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17. Gacal v.

PAL
FACTS:
Plaintiffs boarded a PAL plane bound from Davao to Manila. Six Members of the MNLF hijacked
the plane and ordered the crew to land in Zamboanga for refueling for a subsequent flight to
Sabah. While in Zamboanga, negotiations took place between the hijackers and the military but it
failed and a battle ensued between them, which led ultimately to the liberation of the surviving
crew and the passengers, with the final score of 10 passengers and 3 hijackers dead on the spot.
The plaintiffs sue for recovery for the ff. damages : actual damages: for hospital and medical
expenses of Mrs Gacal and for their personal belongings which were lost and not recovered;
moral damages; exemplary damages and attorneys fees.
ISSUE: W/N the hijacking is a fortuitous event which would exempt PAL from liability - YES
RULING:
Under the Civil Code, common carriers are required to exercise extraordinary diligence in their
vigilance over the goods and for the safety of passengers transported by them, according to all
the circumstances of each case (Article 1733). They are presumed at fault or to have acted
negligently whenever a passenger dies or is injured or for the loss, destruction or deterioration of
goods in cases other than those enumerated in Article 1734 of the Civil Code.
The source of a common carriers legal liability is the contract of carriage, and by entering into
said contract, it binds itself to carry the passengers safely as far as human care and foresight can
provide. There is breach of this obligation if it fails to exert extraordinary diligence according to all
the circumstances of the case in exercise of the utmost diligence of a very cautious person.
It is the duty of a common carrier to overcome the presumption of negligence and it must be
shown that the carrier had observed the required extraordinary diligence of a very cautious
person as far as human care and foresight can provide or that the accident was caused by a
fortuitous event.
In the case at bar, the elements of a fortuitous event concur:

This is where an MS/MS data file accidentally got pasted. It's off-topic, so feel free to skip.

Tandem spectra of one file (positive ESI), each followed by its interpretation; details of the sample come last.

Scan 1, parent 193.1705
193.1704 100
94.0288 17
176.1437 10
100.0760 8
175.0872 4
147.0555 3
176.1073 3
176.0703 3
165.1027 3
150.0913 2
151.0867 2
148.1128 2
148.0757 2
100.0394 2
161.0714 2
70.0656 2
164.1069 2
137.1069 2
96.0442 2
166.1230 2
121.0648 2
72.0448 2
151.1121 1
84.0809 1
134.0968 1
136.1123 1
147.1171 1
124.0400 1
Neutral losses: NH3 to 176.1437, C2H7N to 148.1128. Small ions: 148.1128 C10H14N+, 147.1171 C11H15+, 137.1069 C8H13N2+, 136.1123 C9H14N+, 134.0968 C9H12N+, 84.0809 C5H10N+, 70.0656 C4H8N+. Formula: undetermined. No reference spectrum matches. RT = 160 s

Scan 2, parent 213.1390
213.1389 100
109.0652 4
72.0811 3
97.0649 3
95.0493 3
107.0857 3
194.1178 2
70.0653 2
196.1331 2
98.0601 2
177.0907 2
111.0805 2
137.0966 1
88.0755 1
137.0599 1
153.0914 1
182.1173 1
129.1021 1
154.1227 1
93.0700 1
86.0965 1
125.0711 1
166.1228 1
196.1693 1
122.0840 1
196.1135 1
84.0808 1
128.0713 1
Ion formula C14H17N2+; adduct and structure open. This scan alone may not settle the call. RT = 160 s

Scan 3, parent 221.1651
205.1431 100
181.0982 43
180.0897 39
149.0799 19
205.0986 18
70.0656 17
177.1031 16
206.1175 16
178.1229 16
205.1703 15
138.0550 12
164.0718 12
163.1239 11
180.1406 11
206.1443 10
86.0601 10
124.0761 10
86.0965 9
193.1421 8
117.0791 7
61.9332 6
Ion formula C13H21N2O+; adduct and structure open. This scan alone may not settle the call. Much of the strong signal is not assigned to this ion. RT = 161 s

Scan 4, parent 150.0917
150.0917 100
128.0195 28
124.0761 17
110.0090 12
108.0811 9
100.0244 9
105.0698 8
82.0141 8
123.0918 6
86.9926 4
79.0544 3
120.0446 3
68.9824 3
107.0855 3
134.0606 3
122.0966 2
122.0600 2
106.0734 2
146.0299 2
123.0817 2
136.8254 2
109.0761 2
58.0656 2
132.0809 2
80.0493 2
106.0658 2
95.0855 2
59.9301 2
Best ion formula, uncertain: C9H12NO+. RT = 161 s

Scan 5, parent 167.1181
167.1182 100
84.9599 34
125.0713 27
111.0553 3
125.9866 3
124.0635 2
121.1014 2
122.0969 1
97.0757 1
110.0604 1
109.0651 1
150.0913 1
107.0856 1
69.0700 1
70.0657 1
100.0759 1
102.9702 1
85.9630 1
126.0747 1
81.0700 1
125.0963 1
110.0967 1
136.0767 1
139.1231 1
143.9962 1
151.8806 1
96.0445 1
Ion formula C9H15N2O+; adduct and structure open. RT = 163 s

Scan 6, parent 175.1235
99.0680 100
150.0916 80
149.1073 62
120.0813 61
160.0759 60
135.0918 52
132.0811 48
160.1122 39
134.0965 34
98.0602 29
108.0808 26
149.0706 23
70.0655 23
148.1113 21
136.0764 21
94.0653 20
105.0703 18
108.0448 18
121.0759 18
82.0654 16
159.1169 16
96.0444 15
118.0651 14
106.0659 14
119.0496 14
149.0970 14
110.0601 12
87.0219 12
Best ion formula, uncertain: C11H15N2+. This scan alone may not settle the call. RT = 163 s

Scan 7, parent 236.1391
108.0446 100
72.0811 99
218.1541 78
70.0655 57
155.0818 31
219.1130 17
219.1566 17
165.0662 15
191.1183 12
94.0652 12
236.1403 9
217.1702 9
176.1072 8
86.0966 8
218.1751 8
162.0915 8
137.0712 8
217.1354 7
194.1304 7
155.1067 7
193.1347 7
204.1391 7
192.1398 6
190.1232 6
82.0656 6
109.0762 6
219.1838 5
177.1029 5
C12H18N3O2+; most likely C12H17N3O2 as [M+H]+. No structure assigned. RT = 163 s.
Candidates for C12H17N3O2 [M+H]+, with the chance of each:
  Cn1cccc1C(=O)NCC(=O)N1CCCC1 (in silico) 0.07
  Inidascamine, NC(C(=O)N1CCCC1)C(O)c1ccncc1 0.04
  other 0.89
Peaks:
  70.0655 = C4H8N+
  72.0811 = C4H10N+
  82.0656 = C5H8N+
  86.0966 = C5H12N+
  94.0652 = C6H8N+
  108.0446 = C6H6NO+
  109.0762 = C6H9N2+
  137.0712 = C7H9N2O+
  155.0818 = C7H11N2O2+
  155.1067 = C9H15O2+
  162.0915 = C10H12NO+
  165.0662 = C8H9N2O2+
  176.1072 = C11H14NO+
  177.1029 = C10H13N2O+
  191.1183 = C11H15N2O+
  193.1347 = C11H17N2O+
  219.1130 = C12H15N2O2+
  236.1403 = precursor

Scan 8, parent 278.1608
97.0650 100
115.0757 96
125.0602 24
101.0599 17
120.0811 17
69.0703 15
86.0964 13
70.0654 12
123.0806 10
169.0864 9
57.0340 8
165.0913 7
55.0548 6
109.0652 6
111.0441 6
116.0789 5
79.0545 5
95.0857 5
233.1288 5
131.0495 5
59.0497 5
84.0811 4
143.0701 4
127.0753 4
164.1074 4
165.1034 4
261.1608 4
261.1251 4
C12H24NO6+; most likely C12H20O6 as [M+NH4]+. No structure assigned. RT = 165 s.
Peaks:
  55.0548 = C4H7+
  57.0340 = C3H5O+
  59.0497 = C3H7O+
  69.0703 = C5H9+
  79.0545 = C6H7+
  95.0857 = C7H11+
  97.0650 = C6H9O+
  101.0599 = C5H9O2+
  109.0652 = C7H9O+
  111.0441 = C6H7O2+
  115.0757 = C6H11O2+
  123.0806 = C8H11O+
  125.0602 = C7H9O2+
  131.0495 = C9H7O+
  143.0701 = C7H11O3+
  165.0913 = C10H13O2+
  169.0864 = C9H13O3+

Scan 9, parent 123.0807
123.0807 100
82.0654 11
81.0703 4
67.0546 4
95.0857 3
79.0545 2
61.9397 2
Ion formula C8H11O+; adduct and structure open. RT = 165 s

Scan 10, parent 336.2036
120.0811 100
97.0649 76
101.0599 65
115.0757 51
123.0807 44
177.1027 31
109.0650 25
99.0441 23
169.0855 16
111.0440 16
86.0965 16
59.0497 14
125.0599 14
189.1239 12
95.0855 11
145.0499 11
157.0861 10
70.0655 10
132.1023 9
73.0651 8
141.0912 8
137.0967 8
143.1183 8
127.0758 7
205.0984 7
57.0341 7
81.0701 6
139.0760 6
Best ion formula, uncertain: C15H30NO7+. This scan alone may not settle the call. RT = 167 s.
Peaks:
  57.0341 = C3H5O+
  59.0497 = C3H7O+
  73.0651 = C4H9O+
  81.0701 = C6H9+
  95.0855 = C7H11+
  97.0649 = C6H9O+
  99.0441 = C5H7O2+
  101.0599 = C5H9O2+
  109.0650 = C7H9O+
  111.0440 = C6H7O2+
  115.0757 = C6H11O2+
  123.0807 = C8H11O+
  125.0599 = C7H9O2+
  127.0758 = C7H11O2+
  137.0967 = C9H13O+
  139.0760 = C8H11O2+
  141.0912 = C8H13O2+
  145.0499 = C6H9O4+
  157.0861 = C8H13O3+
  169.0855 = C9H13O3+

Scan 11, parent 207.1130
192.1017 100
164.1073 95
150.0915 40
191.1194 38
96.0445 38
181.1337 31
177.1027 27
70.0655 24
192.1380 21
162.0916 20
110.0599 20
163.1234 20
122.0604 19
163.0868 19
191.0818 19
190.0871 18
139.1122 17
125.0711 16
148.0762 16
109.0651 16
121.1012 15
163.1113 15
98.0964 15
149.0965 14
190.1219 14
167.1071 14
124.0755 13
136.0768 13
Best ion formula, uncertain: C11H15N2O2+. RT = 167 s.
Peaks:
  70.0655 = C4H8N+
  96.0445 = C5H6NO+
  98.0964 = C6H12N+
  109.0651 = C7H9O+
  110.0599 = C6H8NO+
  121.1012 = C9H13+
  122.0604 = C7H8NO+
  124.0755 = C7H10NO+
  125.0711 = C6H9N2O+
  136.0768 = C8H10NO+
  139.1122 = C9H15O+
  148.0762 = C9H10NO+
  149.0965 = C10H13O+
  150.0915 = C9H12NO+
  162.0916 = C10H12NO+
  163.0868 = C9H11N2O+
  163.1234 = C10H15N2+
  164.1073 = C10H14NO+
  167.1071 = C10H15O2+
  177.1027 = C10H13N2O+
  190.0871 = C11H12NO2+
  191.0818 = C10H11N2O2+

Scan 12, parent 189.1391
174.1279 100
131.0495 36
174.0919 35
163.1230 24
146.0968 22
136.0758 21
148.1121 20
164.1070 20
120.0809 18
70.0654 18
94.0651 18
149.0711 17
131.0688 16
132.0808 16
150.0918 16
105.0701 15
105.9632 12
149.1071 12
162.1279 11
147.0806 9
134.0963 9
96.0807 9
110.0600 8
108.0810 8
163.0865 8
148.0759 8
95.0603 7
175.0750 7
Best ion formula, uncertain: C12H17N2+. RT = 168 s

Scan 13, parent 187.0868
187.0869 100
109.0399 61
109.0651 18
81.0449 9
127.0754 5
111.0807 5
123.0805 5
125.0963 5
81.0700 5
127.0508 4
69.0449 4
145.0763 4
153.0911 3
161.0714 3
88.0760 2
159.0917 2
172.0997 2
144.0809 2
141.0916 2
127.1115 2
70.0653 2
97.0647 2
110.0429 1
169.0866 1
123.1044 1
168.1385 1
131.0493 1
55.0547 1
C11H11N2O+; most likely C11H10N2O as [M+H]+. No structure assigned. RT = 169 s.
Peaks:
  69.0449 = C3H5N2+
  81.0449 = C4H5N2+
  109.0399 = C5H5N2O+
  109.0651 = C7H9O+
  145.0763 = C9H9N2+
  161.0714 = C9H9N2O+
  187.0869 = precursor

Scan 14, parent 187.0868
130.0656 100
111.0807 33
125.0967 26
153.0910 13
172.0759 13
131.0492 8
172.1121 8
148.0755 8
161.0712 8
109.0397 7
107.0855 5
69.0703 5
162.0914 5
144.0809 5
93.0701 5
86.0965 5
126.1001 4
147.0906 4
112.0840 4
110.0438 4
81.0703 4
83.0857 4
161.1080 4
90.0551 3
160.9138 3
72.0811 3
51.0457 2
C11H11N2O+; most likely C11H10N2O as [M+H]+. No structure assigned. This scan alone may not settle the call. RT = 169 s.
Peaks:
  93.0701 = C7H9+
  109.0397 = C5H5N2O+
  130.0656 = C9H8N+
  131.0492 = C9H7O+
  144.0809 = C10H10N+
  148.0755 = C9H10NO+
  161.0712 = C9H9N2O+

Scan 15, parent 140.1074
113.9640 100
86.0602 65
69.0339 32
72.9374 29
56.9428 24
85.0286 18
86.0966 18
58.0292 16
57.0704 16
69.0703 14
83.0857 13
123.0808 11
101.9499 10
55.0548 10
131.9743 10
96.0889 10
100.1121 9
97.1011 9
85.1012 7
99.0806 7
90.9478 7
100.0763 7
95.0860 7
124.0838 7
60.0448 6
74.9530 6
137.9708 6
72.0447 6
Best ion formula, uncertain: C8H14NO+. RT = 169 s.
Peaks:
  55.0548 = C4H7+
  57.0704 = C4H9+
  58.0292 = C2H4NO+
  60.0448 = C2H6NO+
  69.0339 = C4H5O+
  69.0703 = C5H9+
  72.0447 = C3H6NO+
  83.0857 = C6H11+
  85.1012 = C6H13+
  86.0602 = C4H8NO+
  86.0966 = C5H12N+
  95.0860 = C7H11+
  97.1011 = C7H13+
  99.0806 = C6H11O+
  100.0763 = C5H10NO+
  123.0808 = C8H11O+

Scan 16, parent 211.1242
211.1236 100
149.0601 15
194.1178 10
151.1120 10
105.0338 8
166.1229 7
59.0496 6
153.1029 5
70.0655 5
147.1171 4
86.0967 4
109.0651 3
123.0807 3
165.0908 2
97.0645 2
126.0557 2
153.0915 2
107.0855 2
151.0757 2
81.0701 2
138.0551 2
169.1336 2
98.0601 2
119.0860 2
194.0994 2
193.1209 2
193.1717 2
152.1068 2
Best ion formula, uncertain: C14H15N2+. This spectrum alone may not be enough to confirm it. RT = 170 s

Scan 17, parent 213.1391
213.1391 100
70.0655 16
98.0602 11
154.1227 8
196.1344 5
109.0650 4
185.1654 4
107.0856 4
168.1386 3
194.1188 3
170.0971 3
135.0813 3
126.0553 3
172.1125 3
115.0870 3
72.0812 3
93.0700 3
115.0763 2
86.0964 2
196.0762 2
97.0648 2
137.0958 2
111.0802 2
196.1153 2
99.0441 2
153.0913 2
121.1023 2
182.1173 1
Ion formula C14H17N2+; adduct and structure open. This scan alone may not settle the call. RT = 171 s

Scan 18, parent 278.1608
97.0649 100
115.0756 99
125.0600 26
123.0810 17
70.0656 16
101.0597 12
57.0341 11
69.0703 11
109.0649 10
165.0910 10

(a) the cause of the breach of the obligation must be independent of the human will (the will
of the debtor or the obligor) -- the failure to transport petitioners safely from Davao to
Manila was due to the skyjacking incident staged by six (6) passengers of the same
plane, all members of the Moro National Liberation Front (MNLF), without any connection
with private respondent, hence, independent of the will of either the PAL or of its
passengers;
(b) the event must be either unforeseeable or unavoidable -- Under normal circumstances,
PAL might have foreseen the skyjacking incident which could have been avoided had
there been a more thorough frisking of passengers and inspection of baggages as
authorized by R.A. No. 6235. But the incident in question occurred during Martial Law
where there was a military take-over of airport security including the frisking of
passengers and the inspection of their luggage preparatory to boarding domestic and
international flights;
(c) the event must be such as to render it impossible for the debtor to fulfill his obligation in a
normal manner --the Martial Law and military takeover of airports rendered it impossible
for PAL to perform its obligations in a normal manner and obviously it cannot be faulted
with negligence in the performance duty taken over by the Armed Forces of the
Philippines to the exclusion of the former; and
(d) the debtor must be free from any participation in, or aggravation of the injury to the
creditor no dispute as to this element.

Consequently the existence of force majeure has been established exempting respondent
PAL from the payment of damages to its passengers who suffered death or injuries in their
persons and for loss of their baggages.